In the Journals

CDC: US epilepsy cases at all-time high

More than 3.4 million American children and adults have epilepsy, a number that is increasing and higher than ever before, according to findings recently published in Morbidity and Mortality Report.

“Epilepsy has been assessed only intermittently in population surveys,” Matthew M. Zack, MD, and Rosemarie Kobau, MPH, of the division of population health, National Center for Chronic Disease Prevention and Health Promotion, CDC wrote. “Groups interested in reducing epilepsy prevalence need updated estimates of the numbers of persons living with epilepsy nationally and within their states.”

To determine national and state-specific estimates of active epilepsy in the United States, Zack and Kobau reviewed answers from 2015 National Health Interview Survey and 2011-2012 National Survey of Children’s Health.

Among the findings:

•the number of persons estimated to have active epilepsy was less than 14,000 in nine states and Washington, D.C.;

•the number of persons estimated to have active epilepsy was between 14,000 and 32,799 in 11 states;

•the number of persons estimated to have active epilepsy was between 32,800 and 56,799 in nine states;

•the number of persons estimated to have active epilepsy was between 56,800 and 92,699 in 10 states;

•the number of persons estimated to have active epilepsy was 92,700 persons or more in 11 states;

•the most estimated cases of epilepsy were in California, with 427,700 (59,800 in children); and

•the least estimated cases of epilepsy were in Wyoming, with 5,900 (800 in children).

Researchers noted that a state’s ranking for cases of epilepsy ran roughly parallel to its ranking in total overall population. They attributed the increases of epilepsy cases to population growth and possibly a person more willing to reveal he or she has the condition.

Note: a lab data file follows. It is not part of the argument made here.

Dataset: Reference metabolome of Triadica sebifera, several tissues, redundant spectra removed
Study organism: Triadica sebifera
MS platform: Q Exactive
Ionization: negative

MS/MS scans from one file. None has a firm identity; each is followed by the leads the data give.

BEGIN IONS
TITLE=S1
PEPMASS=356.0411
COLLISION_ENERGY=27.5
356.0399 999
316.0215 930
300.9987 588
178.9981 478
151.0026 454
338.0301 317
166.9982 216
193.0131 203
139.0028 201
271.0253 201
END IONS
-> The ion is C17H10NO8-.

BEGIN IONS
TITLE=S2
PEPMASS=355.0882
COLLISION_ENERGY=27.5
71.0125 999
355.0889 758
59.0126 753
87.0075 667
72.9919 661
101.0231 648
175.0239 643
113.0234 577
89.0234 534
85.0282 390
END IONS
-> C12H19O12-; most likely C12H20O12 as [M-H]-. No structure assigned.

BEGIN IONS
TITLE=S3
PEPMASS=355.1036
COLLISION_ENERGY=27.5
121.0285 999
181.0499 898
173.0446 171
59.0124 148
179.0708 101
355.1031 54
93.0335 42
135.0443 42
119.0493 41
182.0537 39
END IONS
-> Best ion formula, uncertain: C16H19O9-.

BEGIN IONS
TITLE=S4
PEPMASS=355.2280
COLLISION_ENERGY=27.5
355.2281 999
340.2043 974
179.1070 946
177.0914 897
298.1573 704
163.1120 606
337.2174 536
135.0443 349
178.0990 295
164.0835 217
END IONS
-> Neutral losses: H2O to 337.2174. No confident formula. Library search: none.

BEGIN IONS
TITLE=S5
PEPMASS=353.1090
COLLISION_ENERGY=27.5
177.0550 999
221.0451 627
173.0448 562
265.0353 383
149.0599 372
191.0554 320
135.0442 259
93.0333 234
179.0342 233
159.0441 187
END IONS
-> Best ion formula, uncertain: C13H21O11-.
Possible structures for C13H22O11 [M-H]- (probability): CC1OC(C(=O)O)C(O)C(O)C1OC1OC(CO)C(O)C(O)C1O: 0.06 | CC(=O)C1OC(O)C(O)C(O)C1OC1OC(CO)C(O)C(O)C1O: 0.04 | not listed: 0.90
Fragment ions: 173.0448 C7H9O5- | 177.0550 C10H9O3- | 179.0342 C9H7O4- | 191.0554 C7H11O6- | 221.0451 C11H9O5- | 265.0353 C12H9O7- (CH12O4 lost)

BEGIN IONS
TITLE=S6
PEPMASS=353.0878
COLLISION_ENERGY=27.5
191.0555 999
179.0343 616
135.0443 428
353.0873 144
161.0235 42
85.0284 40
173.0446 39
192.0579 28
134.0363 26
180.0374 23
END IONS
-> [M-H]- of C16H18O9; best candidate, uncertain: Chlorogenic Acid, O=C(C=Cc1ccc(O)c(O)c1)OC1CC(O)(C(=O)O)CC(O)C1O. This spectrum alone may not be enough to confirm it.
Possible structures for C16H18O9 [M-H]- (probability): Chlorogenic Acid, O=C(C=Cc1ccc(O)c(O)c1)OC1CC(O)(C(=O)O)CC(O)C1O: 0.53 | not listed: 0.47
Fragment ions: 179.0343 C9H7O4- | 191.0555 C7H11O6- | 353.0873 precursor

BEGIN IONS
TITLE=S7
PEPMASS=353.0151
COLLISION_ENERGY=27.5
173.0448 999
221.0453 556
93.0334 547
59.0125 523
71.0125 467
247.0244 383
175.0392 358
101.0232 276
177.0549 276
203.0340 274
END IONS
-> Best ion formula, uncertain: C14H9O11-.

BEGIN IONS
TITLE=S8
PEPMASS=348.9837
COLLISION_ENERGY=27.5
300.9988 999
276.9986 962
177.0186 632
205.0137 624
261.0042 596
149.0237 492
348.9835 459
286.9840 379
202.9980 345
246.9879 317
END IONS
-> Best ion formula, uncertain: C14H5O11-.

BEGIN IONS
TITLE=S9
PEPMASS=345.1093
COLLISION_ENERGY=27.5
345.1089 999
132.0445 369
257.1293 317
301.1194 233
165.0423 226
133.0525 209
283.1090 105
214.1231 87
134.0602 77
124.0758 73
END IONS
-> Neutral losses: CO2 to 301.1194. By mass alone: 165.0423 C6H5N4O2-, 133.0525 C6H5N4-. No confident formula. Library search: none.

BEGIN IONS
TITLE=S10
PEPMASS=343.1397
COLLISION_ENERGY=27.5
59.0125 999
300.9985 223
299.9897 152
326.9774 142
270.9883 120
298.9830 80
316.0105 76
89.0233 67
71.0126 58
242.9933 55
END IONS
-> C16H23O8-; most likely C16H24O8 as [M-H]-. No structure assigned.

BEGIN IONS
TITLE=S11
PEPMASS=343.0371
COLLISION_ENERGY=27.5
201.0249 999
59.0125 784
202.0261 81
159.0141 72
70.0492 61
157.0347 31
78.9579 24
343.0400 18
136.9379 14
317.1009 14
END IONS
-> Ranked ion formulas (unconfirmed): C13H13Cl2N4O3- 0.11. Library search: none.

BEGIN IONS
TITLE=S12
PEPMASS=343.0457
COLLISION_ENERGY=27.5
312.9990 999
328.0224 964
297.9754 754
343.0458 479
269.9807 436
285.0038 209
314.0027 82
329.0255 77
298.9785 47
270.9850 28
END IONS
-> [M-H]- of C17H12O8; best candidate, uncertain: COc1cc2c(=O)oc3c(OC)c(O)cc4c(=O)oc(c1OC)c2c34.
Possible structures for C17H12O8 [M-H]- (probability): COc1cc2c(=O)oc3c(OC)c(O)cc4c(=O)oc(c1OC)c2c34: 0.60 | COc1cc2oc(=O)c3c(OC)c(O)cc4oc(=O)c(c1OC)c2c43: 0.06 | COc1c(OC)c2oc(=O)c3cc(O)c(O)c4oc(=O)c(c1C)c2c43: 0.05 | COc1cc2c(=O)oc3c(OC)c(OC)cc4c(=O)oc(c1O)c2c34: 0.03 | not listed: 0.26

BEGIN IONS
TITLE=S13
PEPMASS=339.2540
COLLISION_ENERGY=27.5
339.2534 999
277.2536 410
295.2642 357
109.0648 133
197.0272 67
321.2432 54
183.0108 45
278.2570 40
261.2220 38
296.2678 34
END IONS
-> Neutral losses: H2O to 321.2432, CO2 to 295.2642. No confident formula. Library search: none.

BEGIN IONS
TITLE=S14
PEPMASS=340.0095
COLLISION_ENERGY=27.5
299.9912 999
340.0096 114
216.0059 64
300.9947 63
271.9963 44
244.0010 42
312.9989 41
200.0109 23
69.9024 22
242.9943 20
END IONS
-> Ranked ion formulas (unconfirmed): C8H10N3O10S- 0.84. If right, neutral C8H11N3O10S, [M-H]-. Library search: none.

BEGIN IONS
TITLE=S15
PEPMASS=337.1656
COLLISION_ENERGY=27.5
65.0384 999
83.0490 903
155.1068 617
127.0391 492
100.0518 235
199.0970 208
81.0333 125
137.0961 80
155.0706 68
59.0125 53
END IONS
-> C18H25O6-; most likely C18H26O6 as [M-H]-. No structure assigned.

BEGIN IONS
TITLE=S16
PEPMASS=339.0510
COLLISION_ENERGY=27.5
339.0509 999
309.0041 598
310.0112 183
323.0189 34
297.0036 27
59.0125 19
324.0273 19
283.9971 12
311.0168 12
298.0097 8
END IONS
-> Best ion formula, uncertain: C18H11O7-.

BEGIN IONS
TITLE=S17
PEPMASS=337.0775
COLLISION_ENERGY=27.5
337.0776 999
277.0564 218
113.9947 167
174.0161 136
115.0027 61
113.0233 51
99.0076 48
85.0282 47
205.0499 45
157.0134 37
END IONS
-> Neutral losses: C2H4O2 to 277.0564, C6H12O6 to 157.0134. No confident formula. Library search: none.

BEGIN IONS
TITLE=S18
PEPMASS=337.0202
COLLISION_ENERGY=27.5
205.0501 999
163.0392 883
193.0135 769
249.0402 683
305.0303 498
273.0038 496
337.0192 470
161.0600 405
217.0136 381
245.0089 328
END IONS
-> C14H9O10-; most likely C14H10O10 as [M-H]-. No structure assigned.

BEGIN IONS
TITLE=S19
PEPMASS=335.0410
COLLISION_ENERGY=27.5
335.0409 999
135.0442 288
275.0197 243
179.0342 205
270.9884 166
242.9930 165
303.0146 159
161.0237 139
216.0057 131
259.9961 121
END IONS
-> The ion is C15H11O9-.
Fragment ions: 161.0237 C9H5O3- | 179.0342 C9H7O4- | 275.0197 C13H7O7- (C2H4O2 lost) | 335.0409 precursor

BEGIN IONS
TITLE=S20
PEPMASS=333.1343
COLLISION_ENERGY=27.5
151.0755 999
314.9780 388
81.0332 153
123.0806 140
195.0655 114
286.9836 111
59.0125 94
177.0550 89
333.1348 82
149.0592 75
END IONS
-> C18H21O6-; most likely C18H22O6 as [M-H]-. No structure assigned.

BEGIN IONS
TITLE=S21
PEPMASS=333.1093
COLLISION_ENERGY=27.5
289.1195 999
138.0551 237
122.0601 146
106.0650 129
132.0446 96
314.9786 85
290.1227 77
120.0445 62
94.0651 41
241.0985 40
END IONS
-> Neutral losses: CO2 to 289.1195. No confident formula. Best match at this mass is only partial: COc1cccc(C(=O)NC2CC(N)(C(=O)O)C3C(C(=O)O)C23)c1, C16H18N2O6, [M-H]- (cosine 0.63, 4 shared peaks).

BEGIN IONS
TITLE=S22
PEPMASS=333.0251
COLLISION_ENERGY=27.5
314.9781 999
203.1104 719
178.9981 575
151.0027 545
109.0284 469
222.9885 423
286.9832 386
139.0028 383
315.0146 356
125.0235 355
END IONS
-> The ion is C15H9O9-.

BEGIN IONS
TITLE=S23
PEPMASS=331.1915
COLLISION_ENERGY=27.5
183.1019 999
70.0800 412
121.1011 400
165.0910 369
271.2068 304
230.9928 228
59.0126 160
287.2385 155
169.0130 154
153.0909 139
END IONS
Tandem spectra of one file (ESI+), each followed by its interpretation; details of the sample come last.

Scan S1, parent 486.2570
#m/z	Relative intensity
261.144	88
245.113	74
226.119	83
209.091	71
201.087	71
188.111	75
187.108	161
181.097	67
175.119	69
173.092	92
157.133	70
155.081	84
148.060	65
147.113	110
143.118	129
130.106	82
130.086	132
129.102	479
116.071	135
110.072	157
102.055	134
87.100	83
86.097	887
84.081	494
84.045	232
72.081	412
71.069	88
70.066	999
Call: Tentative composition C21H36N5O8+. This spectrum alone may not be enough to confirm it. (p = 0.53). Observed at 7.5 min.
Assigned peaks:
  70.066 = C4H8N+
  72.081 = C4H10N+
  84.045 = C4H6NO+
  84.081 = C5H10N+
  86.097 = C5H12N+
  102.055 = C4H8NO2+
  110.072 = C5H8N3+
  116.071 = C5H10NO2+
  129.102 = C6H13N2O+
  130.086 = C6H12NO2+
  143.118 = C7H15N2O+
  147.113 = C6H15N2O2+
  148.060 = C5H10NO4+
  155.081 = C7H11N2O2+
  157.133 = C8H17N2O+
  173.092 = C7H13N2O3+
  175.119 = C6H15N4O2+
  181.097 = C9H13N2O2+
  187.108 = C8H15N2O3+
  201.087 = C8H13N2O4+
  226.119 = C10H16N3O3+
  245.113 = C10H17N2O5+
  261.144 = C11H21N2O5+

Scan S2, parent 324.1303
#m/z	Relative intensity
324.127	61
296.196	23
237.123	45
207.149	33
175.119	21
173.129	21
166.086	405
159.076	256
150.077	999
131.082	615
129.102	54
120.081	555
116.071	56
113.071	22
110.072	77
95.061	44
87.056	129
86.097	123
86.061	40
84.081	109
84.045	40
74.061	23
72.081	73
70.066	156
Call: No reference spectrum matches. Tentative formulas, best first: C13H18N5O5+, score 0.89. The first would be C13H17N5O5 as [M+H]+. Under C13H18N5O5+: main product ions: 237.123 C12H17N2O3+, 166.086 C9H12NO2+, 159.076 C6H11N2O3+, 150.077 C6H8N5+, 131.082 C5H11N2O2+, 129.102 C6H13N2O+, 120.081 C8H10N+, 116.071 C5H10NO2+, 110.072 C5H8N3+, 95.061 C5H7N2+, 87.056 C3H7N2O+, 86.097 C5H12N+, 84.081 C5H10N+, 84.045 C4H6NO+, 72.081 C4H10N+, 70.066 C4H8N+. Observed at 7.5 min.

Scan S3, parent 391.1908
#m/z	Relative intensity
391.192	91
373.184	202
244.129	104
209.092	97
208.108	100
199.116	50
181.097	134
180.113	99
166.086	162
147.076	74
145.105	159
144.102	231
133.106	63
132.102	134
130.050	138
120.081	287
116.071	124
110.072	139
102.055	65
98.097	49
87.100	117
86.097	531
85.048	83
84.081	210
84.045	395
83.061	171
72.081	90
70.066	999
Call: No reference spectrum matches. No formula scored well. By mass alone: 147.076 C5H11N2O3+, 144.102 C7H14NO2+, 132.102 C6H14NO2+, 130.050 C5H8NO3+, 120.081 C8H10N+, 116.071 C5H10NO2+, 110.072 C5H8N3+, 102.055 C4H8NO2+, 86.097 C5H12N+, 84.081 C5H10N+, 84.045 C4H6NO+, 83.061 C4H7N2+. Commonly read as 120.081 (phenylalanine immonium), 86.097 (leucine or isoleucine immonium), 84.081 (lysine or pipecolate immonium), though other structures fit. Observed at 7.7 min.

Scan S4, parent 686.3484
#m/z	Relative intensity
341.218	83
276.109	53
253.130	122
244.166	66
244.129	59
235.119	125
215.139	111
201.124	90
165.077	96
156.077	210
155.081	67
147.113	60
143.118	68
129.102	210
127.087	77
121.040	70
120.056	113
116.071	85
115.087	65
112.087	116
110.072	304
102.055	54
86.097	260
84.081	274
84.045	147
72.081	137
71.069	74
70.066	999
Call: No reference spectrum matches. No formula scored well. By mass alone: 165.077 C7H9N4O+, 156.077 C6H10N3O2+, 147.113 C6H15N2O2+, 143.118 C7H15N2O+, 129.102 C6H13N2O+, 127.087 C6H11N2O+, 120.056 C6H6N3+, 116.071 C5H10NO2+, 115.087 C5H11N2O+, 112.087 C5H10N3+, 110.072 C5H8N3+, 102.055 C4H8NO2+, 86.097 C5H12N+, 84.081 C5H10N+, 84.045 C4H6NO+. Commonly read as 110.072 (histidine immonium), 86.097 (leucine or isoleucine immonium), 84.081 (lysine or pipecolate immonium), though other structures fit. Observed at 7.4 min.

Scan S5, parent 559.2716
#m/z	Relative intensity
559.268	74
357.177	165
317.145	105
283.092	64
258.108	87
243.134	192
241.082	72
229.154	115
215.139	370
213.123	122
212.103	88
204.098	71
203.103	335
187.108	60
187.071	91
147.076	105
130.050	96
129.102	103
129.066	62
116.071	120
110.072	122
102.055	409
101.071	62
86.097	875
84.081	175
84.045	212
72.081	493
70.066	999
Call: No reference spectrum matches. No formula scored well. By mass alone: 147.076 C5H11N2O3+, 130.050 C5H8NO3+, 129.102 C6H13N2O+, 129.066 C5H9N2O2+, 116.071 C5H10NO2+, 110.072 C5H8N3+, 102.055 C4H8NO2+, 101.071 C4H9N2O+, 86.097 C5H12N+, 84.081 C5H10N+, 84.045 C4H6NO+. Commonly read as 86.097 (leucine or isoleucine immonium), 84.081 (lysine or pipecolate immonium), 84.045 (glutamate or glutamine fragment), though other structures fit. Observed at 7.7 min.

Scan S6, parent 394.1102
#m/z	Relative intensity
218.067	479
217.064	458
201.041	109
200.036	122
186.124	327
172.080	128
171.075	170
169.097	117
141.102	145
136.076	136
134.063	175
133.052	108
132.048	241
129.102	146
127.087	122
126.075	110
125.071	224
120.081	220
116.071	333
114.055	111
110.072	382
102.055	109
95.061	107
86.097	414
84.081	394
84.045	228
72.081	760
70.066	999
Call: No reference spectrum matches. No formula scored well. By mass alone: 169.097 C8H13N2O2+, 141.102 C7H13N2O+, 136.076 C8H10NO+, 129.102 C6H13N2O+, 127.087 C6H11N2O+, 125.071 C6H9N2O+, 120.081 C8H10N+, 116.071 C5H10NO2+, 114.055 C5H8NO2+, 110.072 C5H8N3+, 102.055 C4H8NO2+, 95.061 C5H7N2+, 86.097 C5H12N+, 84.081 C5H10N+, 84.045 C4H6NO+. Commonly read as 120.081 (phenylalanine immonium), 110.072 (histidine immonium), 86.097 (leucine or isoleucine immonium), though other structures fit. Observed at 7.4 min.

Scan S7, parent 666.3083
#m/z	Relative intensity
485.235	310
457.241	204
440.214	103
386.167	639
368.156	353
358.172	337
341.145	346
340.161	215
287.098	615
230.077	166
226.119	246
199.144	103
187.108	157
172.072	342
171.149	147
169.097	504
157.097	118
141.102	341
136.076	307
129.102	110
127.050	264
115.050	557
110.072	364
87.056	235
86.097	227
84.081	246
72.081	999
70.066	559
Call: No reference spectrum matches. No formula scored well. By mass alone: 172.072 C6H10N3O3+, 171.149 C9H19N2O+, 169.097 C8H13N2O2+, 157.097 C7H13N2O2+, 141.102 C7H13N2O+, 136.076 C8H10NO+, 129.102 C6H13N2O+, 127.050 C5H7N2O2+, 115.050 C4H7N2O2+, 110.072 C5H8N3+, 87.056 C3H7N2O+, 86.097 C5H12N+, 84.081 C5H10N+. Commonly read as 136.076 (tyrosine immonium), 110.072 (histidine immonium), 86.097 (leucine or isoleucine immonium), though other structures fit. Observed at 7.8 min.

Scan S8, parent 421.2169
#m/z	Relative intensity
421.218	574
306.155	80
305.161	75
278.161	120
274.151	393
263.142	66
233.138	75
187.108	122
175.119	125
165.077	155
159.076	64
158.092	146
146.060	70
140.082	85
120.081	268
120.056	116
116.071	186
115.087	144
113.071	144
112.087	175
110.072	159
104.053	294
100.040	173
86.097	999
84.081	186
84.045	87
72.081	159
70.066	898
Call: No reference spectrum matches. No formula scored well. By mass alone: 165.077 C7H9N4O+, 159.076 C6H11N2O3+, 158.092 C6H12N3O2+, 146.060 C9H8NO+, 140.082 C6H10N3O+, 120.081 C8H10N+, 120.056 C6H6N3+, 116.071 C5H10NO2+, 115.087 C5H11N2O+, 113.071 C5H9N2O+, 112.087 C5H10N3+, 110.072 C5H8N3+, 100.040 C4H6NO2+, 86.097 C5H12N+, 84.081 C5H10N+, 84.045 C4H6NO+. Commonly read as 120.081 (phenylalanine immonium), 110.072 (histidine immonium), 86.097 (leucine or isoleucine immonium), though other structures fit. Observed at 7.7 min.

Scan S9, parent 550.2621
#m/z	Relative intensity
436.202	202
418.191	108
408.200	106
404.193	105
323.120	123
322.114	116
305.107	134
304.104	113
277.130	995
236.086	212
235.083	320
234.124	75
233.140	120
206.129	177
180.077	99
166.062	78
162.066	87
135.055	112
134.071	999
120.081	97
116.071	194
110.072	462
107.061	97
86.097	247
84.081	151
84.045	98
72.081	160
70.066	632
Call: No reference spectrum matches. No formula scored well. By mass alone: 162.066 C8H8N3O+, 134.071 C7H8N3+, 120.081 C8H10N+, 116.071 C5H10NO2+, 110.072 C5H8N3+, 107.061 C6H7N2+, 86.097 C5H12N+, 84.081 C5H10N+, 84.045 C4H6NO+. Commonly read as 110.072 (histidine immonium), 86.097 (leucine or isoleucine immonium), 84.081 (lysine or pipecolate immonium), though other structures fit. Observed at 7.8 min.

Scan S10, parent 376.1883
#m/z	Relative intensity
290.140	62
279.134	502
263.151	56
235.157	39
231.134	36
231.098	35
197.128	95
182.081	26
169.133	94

“Public health practitioners, health care providers, policy makers, epilepsy researchers and other epilepsy stakeholders, including family members and people with epilepsy, can use these findings to ensure that evidence-based programs meet the complex needs of adults and children with epilepsy and reduce the disparities resulting from it,” Zack and Kobau wrote. – by Janel Miller

Disclosure: The researchers report no relevant financial disclosures.

More than 3.4 million American children and adults have epilepsy, a number that is increasing and higher than ever before, according to findings recently published in Morbidity and Mortality Report.

“Epilepsy has been assessed only intermittently in population surveys,” Matthew M. Zack, MD, and Rosemarie Kobau, MPH, of the division of population health, National Center for Chronic Disease Prevention and Health Promotion, CDC wrote. “Groups interested in reducing epilepsy prevalence need updated estimates of the numbers of persons living with epilepsy nationally and within their states.”

To determine national and state-specific estimates of active epilepsy in the United States, Zack and Kobau reviewed answers from 2015 National Health Interview Survey and 2011-2012 National Survey of Children’s Health.

Among the findings:

•the number of persons estimated to have active epilepsy was less than 14,000 in nine states and Washington, D.C.;

•the number of persons estimated to have active epilepsy was between 14,000 and 32,799 in 11 states;

•the number of persons estimated to have active epilepsy was between 32,800 and 56,799 in nine states;

•the number of persons estimated to have active epilepsy was between 56,800 and 92,699 in 10 states;

•the number of persons estimated to have active epilepsy was 92,700 persons or more in 11 states;

•the most estimated cases of epilepsy were in California, with 427,700 (59,800 in children); and

•the least estimated cases of epilepsy were in Wyoming, with 5,900 (800 in children).

Researchers noted that a state’s ranking for cases of epilepsy ran roughly parallel to its ranking in total overall population. They attributed the increases of epilepsy cases to population growth and possibly a person more willing to reveal he or she has the condition.

“Public health practitioners, health care providers, policy makers, epilepsy researchers and other epilepsy stakeholders, including family members and people with epilepsy, can use these findings to ensure that evidence-based programs meet the complex needs of adults and children with epilepsy and reduce the disparities resulting from it,” Zack and Kobau wrote. – by Janel Miller

Disclosure: The researchers report no relevant financial disclosures.